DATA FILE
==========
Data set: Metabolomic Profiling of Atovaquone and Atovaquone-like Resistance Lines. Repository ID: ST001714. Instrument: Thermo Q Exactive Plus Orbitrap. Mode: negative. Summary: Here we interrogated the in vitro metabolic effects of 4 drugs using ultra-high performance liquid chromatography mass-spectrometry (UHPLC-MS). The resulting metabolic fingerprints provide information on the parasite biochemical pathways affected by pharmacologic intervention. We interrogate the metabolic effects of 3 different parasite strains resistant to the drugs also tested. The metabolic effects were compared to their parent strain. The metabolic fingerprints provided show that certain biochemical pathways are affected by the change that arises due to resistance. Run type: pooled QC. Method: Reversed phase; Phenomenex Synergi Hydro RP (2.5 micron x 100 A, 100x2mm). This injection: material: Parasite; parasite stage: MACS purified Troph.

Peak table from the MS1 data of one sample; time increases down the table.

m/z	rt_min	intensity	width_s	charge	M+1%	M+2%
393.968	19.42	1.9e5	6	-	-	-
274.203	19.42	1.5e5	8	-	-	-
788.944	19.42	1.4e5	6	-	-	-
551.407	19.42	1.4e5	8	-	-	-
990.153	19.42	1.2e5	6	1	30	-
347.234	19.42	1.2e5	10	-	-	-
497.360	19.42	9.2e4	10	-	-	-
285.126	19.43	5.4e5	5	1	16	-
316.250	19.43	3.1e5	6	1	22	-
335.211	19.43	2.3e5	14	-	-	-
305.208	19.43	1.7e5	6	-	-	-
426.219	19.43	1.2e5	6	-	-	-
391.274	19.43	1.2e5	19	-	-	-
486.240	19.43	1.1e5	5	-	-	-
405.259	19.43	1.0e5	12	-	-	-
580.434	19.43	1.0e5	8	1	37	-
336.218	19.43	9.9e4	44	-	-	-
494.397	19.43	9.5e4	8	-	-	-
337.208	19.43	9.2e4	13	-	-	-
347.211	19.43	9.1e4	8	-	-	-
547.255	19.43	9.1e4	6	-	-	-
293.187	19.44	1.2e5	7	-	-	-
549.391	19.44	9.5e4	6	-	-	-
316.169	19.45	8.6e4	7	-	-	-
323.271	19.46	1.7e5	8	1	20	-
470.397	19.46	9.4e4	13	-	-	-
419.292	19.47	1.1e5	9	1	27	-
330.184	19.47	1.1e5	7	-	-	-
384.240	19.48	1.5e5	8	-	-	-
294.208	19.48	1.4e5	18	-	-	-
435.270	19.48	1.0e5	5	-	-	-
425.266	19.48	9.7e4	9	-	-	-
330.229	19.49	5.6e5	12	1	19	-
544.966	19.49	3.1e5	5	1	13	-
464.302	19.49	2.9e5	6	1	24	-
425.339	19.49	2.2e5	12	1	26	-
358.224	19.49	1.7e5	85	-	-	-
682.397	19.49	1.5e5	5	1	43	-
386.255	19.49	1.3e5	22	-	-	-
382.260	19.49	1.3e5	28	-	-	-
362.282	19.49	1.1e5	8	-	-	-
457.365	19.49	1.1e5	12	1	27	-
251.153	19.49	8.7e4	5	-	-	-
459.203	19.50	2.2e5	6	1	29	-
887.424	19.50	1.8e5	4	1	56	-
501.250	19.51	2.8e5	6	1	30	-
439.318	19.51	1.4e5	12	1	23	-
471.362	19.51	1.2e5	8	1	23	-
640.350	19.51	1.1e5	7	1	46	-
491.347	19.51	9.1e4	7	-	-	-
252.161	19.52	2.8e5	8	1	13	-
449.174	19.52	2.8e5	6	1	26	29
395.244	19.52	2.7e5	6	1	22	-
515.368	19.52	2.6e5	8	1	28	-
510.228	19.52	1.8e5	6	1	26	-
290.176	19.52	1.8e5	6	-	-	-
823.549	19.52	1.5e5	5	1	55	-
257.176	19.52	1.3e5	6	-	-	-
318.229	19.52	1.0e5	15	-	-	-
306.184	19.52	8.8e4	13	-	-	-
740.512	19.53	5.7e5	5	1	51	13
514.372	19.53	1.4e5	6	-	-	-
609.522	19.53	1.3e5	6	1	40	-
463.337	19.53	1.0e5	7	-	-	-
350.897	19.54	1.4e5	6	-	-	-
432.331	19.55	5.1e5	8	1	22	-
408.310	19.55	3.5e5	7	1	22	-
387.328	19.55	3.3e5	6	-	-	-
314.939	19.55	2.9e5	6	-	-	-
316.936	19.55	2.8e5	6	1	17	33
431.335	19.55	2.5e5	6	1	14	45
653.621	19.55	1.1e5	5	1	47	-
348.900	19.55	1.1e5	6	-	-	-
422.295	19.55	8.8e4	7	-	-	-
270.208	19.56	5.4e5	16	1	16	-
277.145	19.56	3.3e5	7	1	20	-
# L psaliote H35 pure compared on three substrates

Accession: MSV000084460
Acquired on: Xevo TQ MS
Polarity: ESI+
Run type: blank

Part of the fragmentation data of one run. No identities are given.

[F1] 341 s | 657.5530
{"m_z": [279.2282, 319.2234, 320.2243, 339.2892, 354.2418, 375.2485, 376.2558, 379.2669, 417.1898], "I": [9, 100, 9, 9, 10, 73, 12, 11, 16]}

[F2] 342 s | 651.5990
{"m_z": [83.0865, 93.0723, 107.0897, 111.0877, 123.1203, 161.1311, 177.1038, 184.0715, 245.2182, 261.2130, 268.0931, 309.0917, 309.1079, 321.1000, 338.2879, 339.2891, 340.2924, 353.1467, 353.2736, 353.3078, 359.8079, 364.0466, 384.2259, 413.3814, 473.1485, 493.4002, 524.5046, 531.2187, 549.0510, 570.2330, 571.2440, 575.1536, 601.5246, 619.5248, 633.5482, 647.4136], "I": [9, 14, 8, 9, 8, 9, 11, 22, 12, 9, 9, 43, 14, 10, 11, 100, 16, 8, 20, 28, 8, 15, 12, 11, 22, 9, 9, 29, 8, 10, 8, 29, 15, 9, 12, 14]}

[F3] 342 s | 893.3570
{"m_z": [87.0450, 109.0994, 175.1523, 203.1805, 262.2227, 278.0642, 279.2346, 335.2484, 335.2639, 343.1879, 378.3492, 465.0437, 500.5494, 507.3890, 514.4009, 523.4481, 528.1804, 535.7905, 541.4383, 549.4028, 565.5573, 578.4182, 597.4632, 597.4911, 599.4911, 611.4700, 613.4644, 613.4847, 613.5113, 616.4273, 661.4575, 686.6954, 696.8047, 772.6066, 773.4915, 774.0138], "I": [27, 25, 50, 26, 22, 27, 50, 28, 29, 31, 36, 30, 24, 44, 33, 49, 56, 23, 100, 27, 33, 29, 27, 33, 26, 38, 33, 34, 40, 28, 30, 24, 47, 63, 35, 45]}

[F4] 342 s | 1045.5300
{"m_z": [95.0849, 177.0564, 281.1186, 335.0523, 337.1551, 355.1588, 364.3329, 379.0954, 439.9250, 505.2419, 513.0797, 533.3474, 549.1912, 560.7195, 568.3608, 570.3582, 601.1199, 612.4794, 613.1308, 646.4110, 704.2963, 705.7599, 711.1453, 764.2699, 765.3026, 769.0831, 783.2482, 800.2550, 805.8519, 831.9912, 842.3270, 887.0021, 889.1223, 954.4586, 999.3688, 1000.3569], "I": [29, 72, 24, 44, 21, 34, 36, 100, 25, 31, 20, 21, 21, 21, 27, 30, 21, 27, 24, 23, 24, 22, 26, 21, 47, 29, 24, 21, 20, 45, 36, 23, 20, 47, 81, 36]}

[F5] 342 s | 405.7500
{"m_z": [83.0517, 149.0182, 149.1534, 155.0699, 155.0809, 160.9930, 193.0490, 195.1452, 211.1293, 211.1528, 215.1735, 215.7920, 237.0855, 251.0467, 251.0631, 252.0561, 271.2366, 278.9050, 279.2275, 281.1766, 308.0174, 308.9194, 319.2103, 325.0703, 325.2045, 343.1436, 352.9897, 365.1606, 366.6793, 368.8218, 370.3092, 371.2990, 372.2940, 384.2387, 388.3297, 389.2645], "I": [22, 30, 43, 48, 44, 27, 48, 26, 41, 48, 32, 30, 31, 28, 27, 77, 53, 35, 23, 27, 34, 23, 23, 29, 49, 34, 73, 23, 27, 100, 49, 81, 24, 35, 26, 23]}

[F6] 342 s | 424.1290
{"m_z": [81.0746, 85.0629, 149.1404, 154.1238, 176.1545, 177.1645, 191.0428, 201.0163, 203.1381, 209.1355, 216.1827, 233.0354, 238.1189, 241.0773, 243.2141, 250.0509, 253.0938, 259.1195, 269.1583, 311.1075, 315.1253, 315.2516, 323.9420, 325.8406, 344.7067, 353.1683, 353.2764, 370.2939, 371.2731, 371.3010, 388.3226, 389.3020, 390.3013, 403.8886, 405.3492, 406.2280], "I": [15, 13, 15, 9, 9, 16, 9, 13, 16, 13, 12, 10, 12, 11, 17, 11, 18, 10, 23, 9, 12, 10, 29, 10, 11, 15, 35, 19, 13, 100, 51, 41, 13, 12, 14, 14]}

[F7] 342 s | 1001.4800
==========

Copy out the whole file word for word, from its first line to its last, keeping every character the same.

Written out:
Data set: Metabolomic Profiling of Atovaquone and Atovaquone-like Resistance Lines. Repository ID: ST001714. Instrument: Thermo Q Exactive Plus Orbitrap. Mode: negative. Summary: Here we interrogated the in vitro metabolic effects of 4 drugs using ultra-high performance liquid chromatography mass-spectrometry (UHPLC-MS). The resulting metabolic fingerprints provide information on the parasite biochemical pathways affected by pharmacologic intervention. We interrogate the metabolic effects of 3 different parasite strains resistant to the drugs also tested. The metabolic effects were compared to their parent strain. The metabolic fingerprints provided show that certain biochemical pathways are affected by the change that arises due to resistance. Run type: pooled QC. Method: Reversed phase; Phenomenex Synergi Hydro RP (2.5 micron x 100 A, 100x2mm). This injection: material: Parasite; parasite stage: MACS purified Troph.

Peak table from the MS1 data of one sample; time increases down the table.

m/z	rt_min	intensity	width_s	charge	M+1%	M+2%
393.968	19.42	1.9e5	6	-	-	-
274.203	19.42	1.5e5	8	-	-	-
788.944	19.42	1.4e5	6	-	-	-
551.407	19.42	1.4e5	8	-	-	-
990.153	19.42	1.2e5	6	1	30	-
347.234	19.42	1.2e5	10	-	-	-
497.360	19.42	9.2e4	10	-	-	-
285.126	19.43	5.4e5	5	1	16	-
316.250	19.43	3.1e5	6	1	22	-
335.211	19.43	2.3e5	14	-	-	-
305.208	19.43	1.7e5	6	-	-	-
426.219	19.43	1.2e5	6	-	-	-
391.274	19.43	1.2e5	19	-	-	-
486.240	19.43	1.1e5	5	-	-	-
405.259	19.43	1.0e5	12	-	-	-
580.434	19.43	1.0e5	8	1	37	-
336.218	19.43	9.9e4	44	-	-	-
494.397	19.43	9.5e4	8	-	-	-
337.208	19.43	9.2e4	13	-	-	-
347.211	19.43	9.1e4	8	-	-	-
547.255	19.43	9.1e4	6	-	-	-
293.187	19.44	1.2e5	7	-	-	-
549.391	19.44	9.5e4	6	-	-	-
316.169	19.45	8.6e4	7	-	-	-
323.271	19.46	1.7e5	8	1	20	-
470.397	19.46	9.4e4	13	-	-	-
419.292	19.47	1.1e5	9	1	27	-
330.184	19.47	1.1e5	7	-	-	-
384.240	19.48	1.5e5	8	-	-	-
294.208	19.48	1.4e5	18	-	-	-
435.270	19.48	1.0e5	5	-	-	-
425.266	19.48	9.7e4	9	-	-	-
330.229	19.49	5.6e5	12	1	19	-
544.966	19.49	3.1e5	5	1	13	-
464.302	19.49	2.9e5	6	1	24	-
425.339	19.49	2.2e5	12	1	26	-
358.224	19.49	1.7e5	85	-	-	-
682.397	19.49	1.5e5	5	1	43	-
386.255	19.49	1.3e5	22	-	-	-
382.260	19.49	1.3e5	28	-	-	-
362.282	19.49	1.1e5	8	-	-	-
457.365	19.49	1.1e5	12	1	27	-
251.153	19.49	8.7e4	5	-	-	-
459.203	19.50	2.2e5	6	1	29	-
887.424	19.50	1.8e5	4	1	56	-
501.250	19.51	2.8e5	6	1	30	-
439.318	19.51	1.4e5	12	1	23	-
471.362	19.51	1.2e5	8	1	23	-
640.350	19.51	1.1e5	7	1	46	-
491.347	19.51	9.1e4	7	-	-	-
252.161	19.52	2.8e5	8	1	13	-
449.174	19.52	2.8e5	6	1	26	29
395.244	19.52	2.7e5	6	1	22	-
515.368	19.52	2.6e5	8	1	28	-
510.228	19.52	1.8e5	6	1	26	-
290.176	19.52	1.8e5	6	-	-	-
823.549	19.52	1.5e5	5	1	55	-
257.176	19.52	1.3e5	6	-	-	-
318.229	19.52	1.0e5	15	-	-	-
306.184	19.52	8.8e4	13	-	-	-
740.512	19.53	5.7e5	5	1	51	13
514.372	19.53	1.4e5	6	-	-	-
609.522	19.53	1.3e5	6	1	40	-
463.337	19.53	1.0e5	7	-	-	-
350.897	19.54	1.4e5	6	-	-	-
432.331	19.55	5.1e5	8	1	22	-
408.310	19.55	3.5e5	7	1	22	-
387.328	19.55	3.3e5	6	-	-	-
314.939	19.55	2.9e5	6	-	-	-
316.936	19.55	2.8e5	6	1	17	33
431.335	19.55	2.5e5	6	1	14	45
653.621	19.55	1.1e5	5	1	47	-
348.900	19.55	1.1e5	6	-	-	-
422.295	19.55	8.8e4	7	-	-	-
270.208	19.56	5.4e5	16	1	16	-
277.145	19.56	3.3e5	7	1	20	-
# L psaliote H35 pure compared on three substrates

Accession: MSV000084460
Acquired on: Xevo TQ MS
Polarity: ESI+
Run type: blank

Part of the fragmentation data of one run. No identities are given.

[F1] 341 s | 657.5530
{"m_z": [279.2282, 319.2234, 320.2243, 339.2892, 354.2418, 375.2485, 376.2558, 379.2669, 417.1898], "I": [9, 100, 9, 9, 10, 73, 12, 11, 16]}

[F2] 342 s | 651.5990
{"m_z": [83.0865, 93.0723, 107.0897, 111.0877, 123.1203, 161.1311, 177.1038, 184.0715, 245.2182, 261.2130, 268.0931, 309.0917, 309.1079, 321.1000, 338.2879, 339.2891, 340.2924, 353.1467, 353.2736, 353.3078, 359.8079, 364.0466, 384.2259, 413.3814, 473.1485, 493.4002, 524.5046, 531.2187, 549.0510, 570.2330, 571.2440, 575.1536, 601.5246, 619.5248, 633.5482, 647.4136], "I": [9, 14, 8, 9, 8, 9, 11, 22, 12, 9, 9, 43, 14, 10, 11, 100, 16, 8, 20, 28, 8, 15, 12, 11, 22, 9, 9, 29, 8, 10, 8, 29, 15, 9, 12, 14]}

[F3] 342 s | 893.3570
{"m_z": [87.0450, 109.0994, 175.1523, 203.1805, 262.2227, 278.0642, 279.2346, 335.2484, 335.2639, 343.1879, 378.3492, 465.0437, 500.5494, 507.3890, 514.4009, 523.4481, 528.1804, 535.7905, 541.4383, 549.4028, 565.5573, 578.4182, 597.4632, 597.4911, 599.4911, 611.4700, 613.4644, 613.4847, 613.5113, 616.4273, 661.4575, 686.6954, 696.8047, 772.6066, 773.4915, 774.0138], "I": [27, 25, 50, 26, 22, 27, 50, 28, 29, 31, 36, 30, 24, 44, 33, 49, 56, 23, 100, 27, 33, 29, 27, 33, 26, 38, 33, 34, 40, 28, 30, 24, 47, 63, 35, 45]}

[F4] 342 s | 1045.5300
{"m_z": [95.0849, 177.0564, 281.1186, 335.0523, 337.1551, 355.1588, 364.3329, 379.0954, 439.9250, 505.2419, 513.0797, 533.3474, 549.1912, 560.7195, 568.3608, 570.3582, 601.1199, 612.4794, 613.1308, 646.4110, 704.2963, 705.7599, 711.1453, 764.2699, 765.3026, 769.0831, 783.2482, 800.2550, 805.8519, 831.9912, 842.3270, 887.0021, 889.1223, 954.4586, 999.3688, 1000.3569], "I": [29, 72, 24, 44, 21, 34, 36, 100, 25, 31, 20, 21, 21, 21, 27, 30, 21, 27, 24, 23, 24, 22, 26, 21, 47, 29, 24, 21, 20, 45, 36, 23, 20, 47, 81, 36]}

[F5] 342 s | 405.7500
{"m_z": [83.0517, 149.0182, 149.1534, 155.0699, 155.0809, 160.9930, 193.0490, 195.1452, 211.1293, 211.1528, 215.1735, 215.7920, 237.0855, 251.0467, 251.0631, 252.0561, 271.2366, 278.9050, 279.2275, 281.1766, 308.0174, 308.9194, 319.2103, 325.0703, 325.2045, 343.1436, 352.9897, 365.1606, 366.6793, 368.8218, 370.3092, 371.2990, 372.2940, 384.2387, 388.3297, 389.2645], "I": [22, 30, 43, 48, 44, 27, 48, 26, 41, 48, 32, 30, 31, 28, 27, 77, 53, 35, 23, 27, 34, 23, 23, 29, 49, 34, 73, 23, 27, 100, 49, 81, 24, 35, 26, 23]}

[F6] 342 s | 424.1290
{"m_z": [81.0746, 85.0629, 149.1404, 154.1238, 176.1545, 177.1645, 191.0428, 201.0163, 203.1381, 209.1355, 216.1827, 233.0354, 238.1189, 241.0773, 243.2141, 250.0509, 253.0938, 259.1195, 269.1583, 311.1075, 315.1253, 315.2516, 323.9420, 325.8406, 344.7067, 353.1683, 353.2764, 370.2939, 371.2731, 371.3010, 388.3226, 389.3020, 390.3013, 403.8886, 405.3492, 406.2280], "I": [15, 13, 15, 9, 9, 16, 9, 13, 16, 13, 12, 10, 12, 11, 17, 11, 18, 10, 23, 9, 12, 10, 29, 10, 11, 15, 35, 19, 13, 100, 51, 41, 13, 12, 14, 14]}

[F7] 342 s | 1001.4800